The extent of the Grafton formation is small by Clarence Morton Basin standards because the majority of the unit appears to have been removed by erosion. Exposures can be found as far as 30km south of Grafton to about 10km north of Casino. The full remaining thickness of the formation has been estimated at up to 442m but is probably less with the best estimate of 267m obtained from a drill hole at Grafton.
|Grafton Formation lithic sandstone near Casino|
One author (Wells and O'Brien 1994) suggests that the Grafton formation (and the Kangaroo Creek Sandstone) may also be equivalent to the Woodenbing beds (located between Urbenville/Woodenbong and Kyogle) and even though they are lithologically (rock composition) different this is still possible. An alternative by Willis 1994 is that it is the equivalent of the McLean Sandstone Member of the Walloon Coal Measures. But this will be discussed in detail in a future post.
The formation overlies the Kangaroo Creek Sandstone and is gradational meaning that the Kangaroo Creek Sandstone grades into the Grafton formation. Thankfully, recognising the difference is not hard on the basis of lithology (rock type) because the Kangaroo Creek Sandstone is very consistent in appearance (saccharoidal texture and abundant cross bedding) and consistent rock composition (quartz sandstone). The top Grafton formation has been eroded and is overlain by the more recent Cenozoic volcanics.
The Grafton formation was deposited in a mainly fluvial (riverine) environment with the more common siltstones and mudstones in the south probably being deposited in a lacustrine (lake) environment. This led to an idea that the source of the rivers and lakes that laid down the sediments in Grafton Formation was from the north but recent revisions of the probable mountain chains that existed at the time means that this many not necessarily be the case. Wells and O'Brien (1994) give the maximum age of the Grafton Formation as late Jurassic.
Interestingly, Grafton Formation is the only rock unit in the Clarence-Moreton Basin that has any significant or active ground water sources. The basin has proven to be a very poor source for water because of the lack of volume. In fact the only volume of water obtained from the Grafton Formation is really only unconfined aquifers recharged from surface water and overlying alluvium.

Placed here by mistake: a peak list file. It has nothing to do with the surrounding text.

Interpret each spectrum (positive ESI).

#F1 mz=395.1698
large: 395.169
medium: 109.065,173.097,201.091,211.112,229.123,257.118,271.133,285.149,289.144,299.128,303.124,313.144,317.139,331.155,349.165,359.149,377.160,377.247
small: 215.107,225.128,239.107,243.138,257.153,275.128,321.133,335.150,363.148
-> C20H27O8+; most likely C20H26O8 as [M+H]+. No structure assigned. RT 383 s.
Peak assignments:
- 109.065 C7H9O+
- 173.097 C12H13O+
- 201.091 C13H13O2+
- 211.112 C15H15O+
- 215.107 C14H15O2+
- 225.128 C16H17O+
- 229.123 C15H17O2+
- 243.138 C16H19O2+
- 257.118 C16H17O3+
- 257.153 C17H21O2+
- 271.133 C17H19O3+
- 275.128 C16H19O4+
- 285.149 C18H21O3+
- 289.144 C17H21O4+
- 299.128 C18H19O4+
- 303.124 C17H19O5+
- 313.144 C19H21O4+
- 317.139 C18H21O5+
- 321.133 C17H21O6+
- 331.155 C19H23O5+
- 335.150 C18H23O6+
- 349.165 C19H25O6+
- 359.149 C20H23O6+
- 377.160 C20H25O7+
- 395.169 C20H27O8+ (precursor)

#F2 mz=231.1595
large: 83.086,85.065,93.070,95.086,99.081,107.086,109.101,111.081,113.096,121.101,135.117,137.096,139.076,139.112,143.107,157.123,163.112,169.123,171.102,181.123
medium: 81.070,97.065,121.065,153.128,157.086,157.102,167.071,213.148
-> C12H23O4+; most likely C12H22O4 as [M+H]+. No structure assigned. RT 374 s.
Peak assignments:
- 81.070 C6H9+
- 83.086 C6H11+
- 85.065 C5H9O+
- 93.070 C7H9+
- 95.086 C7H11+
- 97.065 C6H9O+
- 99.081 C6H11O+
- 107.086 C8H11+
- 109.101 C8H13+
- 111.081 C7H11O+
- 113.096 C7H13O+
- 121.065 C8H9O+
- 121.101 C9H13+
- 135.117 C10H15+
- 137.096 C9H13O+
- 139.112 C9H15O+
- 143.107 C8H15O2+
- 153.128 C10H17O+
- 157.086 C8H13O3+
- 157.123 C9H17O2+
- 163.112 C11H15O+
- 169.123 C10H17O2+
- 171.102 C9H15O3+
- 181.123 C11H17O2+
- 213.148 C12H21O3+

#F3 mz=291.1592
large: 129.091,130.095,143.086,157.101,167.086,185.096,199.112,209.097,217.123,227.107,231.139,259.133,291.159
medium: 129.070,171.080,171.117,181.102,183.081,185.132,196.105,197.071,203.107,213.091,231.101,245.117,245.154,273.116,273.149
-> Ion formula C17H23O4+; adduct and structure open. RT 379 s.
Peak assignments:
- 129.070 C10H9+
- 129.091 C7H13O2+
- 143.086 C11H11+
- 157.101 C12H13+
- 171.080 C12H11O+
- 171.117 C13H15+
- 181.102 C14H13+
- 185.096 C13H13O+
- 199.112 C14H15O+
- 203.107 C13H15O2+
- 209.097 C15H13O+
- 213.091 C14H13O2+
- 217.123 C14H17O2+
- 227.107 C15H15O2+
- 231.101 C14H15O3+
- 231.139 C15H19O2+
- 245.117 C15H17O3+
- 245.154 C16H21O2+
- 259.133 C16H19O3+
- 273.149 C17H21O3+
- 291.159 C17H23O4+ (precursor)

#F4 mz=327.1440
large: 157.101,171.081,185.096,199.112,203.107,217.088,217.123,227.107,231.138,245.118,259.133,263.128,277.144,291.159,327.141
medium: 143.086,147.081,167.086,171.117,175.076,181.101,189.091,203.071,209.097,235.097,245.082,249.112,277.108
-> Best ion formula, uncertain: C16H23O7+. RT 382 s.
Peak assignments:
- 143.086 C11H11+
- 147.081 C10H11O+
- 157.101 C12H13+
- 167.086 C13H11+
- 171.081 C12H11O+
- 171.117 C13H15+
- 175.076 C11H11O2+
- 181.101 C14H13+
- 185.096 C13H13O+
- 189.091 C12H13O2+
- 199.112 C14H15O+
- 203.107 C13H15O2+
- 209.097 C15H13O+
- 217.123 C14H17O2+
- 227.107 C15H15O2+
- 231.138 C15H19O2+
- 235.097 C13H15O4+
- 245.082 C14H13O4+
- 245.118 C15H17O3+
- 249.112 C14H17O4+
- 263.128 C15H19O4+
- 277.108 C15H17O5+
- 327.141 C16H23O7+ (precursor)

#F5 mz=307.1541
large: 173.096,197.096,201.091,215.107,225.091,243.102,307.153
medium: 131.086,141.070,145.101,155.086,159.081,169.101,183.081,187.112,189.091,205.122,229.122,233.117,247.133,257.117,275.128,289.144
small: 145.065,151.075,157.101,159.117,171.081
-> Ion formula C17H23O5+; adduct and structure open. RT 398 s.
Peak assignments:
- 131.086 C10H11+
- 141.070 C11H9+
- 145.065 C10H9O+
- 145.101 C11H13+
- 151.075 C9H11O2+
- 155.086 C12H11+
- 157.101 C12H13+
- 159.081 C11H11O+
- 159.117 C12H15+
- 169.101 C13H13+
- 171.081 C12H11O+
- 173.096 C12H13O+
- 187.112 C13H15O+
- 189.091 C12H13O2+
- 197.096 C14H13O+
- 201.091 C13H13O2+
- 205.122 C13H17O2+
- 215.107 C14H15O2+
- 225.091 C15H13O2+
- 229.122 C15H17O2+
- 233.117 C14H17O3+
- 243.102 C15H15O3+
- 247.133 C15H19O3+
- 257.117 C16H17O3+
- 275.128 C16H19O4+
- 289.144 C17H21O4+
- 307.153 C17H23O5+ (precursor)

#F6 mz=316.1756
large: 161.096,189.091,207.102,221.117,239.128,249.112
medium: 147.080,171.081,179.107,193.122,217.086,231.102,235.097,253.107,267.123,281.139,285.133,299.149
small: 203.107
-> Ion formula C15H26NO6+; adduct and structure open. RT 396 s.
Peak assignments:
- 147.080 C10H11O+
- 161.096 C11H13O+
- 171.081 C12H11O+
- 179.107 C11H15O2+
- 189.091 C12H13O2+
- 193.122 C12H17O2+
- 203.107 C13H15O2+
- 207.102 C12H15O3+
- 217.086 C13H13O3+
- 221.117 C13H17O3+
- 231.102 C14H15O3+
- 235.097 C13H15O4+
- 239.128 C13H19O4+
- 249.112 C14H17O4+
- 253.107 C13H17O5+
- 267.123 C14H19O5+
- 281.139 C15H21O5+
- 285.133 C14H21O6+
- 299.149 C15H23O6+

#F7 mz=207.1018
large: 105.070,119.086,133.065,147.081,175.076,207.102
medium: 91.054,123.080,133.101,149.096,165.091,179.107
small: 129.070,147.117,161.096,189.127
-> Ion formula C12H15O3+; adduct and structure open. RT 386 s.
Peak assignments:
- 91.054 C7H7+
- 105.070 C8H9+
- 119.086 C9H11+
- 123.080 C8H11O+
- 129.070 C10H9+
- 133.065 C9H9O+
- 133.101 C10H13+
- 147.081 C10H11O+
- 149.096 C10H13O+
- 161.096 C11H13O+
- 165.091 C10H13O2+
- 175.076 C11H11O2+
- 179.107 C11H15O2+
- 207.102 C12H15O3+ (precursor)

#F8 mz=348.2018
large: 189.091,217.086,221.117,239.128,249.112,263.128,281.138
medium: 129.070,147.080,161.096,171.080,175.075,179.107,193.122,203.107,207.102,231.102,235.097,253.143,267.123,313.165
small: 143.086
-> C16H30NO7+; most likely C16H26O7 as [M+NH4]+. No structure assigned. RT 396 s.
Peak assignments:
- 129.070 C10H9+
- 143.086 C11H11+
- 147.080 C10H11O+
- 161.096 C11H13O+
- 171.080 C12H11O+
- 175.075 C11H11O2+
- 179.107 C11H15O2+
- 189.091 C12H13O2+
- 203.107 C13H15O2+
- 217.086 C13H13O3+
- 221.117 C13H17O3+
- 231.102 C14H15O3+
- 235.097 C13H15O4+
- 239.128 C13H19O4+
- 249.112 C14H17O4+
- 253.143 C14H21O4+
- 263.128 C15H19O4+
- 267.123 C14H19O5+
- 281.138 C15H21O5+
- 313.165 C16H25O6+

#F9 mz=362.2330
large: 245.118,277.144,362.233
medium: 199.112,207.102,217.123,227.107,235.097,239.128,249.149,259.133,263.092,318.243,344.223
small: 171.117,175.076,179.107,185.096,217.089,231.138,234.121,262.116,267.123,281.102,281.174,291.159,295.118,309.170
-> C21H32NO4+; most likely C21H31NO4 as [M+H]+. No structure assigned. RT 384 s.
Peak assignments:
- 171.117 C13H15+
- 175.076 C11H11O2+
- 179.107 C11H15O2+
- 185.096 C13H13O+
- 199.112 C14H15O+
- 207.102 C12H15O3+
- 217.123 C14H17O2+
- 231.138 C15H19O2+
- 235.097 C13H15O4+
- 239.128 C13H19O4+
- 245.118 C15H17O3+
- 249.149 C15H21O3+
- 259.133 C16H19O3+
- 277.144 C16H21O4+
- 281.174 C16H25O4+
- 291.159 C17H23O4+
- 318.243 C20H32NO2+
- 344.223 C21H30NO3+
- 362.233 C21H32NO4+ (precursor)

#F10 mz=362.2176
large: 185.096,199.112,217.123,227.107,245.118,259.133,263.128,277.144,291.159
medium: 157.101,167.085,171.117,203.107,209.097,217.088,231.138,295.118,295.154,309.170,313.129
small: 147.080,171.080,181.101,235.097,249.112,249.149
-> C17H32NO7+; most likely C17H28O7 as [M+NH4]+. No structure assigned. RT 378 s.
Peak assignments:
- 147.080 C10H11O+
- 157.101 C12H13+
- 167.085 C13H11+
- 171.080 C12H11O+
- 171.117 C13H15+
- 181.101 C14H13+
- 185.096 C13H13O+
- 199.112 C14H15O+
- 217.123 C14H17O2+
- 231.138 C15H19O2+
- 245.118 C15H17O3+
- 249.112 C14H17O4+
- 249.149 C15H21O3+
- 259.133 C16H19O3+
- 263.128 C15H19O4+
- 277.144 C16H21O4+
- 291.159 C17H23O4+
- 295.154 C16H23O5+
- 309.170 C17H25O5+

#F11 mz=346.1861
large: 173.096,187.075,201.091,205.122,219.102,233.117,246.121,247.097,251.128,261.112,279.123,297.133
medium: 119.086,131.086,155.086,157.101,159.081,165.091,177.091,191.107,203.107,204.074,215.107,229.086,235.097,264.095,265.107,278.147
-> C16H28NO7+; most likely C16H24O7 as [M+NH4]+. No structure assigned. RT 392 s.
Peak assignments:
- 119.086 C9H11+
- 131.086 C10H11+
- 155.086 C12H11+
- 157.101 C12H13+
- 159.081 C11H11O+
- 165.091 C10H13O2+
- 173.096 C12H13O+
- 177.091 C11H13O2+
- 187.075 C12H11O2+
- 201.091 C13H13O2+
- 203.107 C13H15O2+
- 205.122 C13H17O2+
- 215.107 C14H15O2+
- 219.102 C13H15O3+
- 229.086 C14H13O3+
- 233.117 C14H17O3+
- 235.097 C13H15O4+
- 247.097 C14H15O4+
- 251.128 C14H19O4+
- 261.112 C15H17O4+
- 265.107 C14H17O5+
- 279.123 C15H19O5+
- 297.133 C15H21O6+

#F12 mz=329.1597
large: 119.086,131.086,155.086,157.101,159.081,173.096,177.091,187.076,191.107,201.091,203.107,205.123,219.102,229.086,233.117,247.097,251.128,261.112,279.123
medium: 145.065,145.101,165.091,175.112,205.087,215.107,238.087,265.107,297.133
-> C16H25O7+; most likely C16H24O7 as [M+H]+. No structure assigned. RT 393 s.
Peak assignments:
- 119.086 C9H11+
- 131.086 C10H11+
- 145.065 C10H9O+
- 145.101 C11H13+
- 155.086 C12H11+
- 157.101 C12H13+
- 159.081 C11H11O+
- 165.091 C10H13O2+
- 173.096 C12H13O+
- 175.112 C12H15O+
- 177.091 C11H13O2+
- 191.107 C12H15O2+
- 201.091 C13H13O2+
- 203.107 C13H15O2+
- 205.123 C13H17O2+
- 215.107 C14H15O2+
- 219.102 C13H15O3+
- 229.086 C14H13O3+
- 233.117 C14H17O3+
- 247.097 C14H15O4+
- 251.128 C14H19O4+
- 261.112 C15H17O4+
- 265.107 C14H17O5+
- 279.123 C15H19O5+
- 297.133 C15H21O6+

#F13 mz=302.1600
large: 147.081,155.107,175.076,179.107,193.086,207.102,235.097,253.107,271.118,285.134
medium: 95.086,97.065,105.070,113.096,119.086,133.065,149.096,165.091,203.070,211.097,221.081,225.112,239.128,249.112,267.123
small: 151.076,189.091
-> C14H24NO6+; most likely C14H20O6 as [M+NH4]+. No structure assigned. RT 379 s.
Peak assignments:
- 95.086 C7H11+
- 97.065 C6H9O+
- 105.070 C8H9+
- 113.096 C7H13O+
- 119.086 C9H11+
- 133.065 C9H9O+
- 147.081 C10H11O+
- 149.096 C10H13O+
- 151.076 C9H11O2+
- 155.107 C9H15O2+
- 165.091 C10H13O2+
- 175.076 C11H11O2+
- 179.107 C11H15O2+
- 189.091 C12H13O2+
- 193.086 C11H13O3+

Note: Since writing this post it has been suggested in a new paper that the Grafton Formation appears to be made up of two members. The new paper by Doig & Stanmore (2012) significantly increases our knowledge of the Grafton Formation. I will endeavour to do a new blog post with the updated details.
*McElroy, C.T. 1969 The Clarence-Moreton Basin in New South Wales. In Packham G.H.(ed) The geology of New South Wales. Geological Society of Australia. Journal 16.
*New South Wales Government. 2010. State of the Catchment Report: Groundwater. Northern Rivers Region. Department of Environment, Climate Change and Water.
*Wells, A.T. , O'Brien, P.E. 1994 Lithostratigraphic framework of the Clarence-Moreton Basin In Wells, A.T. and O'Brien, P.E. (eds.) Geology and Petroleum Potential of the Clarence-Moreton Basin, New South Wales and Queensland. Australian Geological Survey Organisation. Bulletin 241.
*Willis, I.L. 1994 Stratigraphic Implications of Regional Reconnaissance Observations in the Southern Clarence-Morton Basin, New South Wales In Wells, A.T. and O'Brien, P.E. (eds.) Geology and Petroleum Potential of the Clarence-Moreton Basin, New South Wales and Queensland. Australian Geological Survey Organisation. Bulletin 241.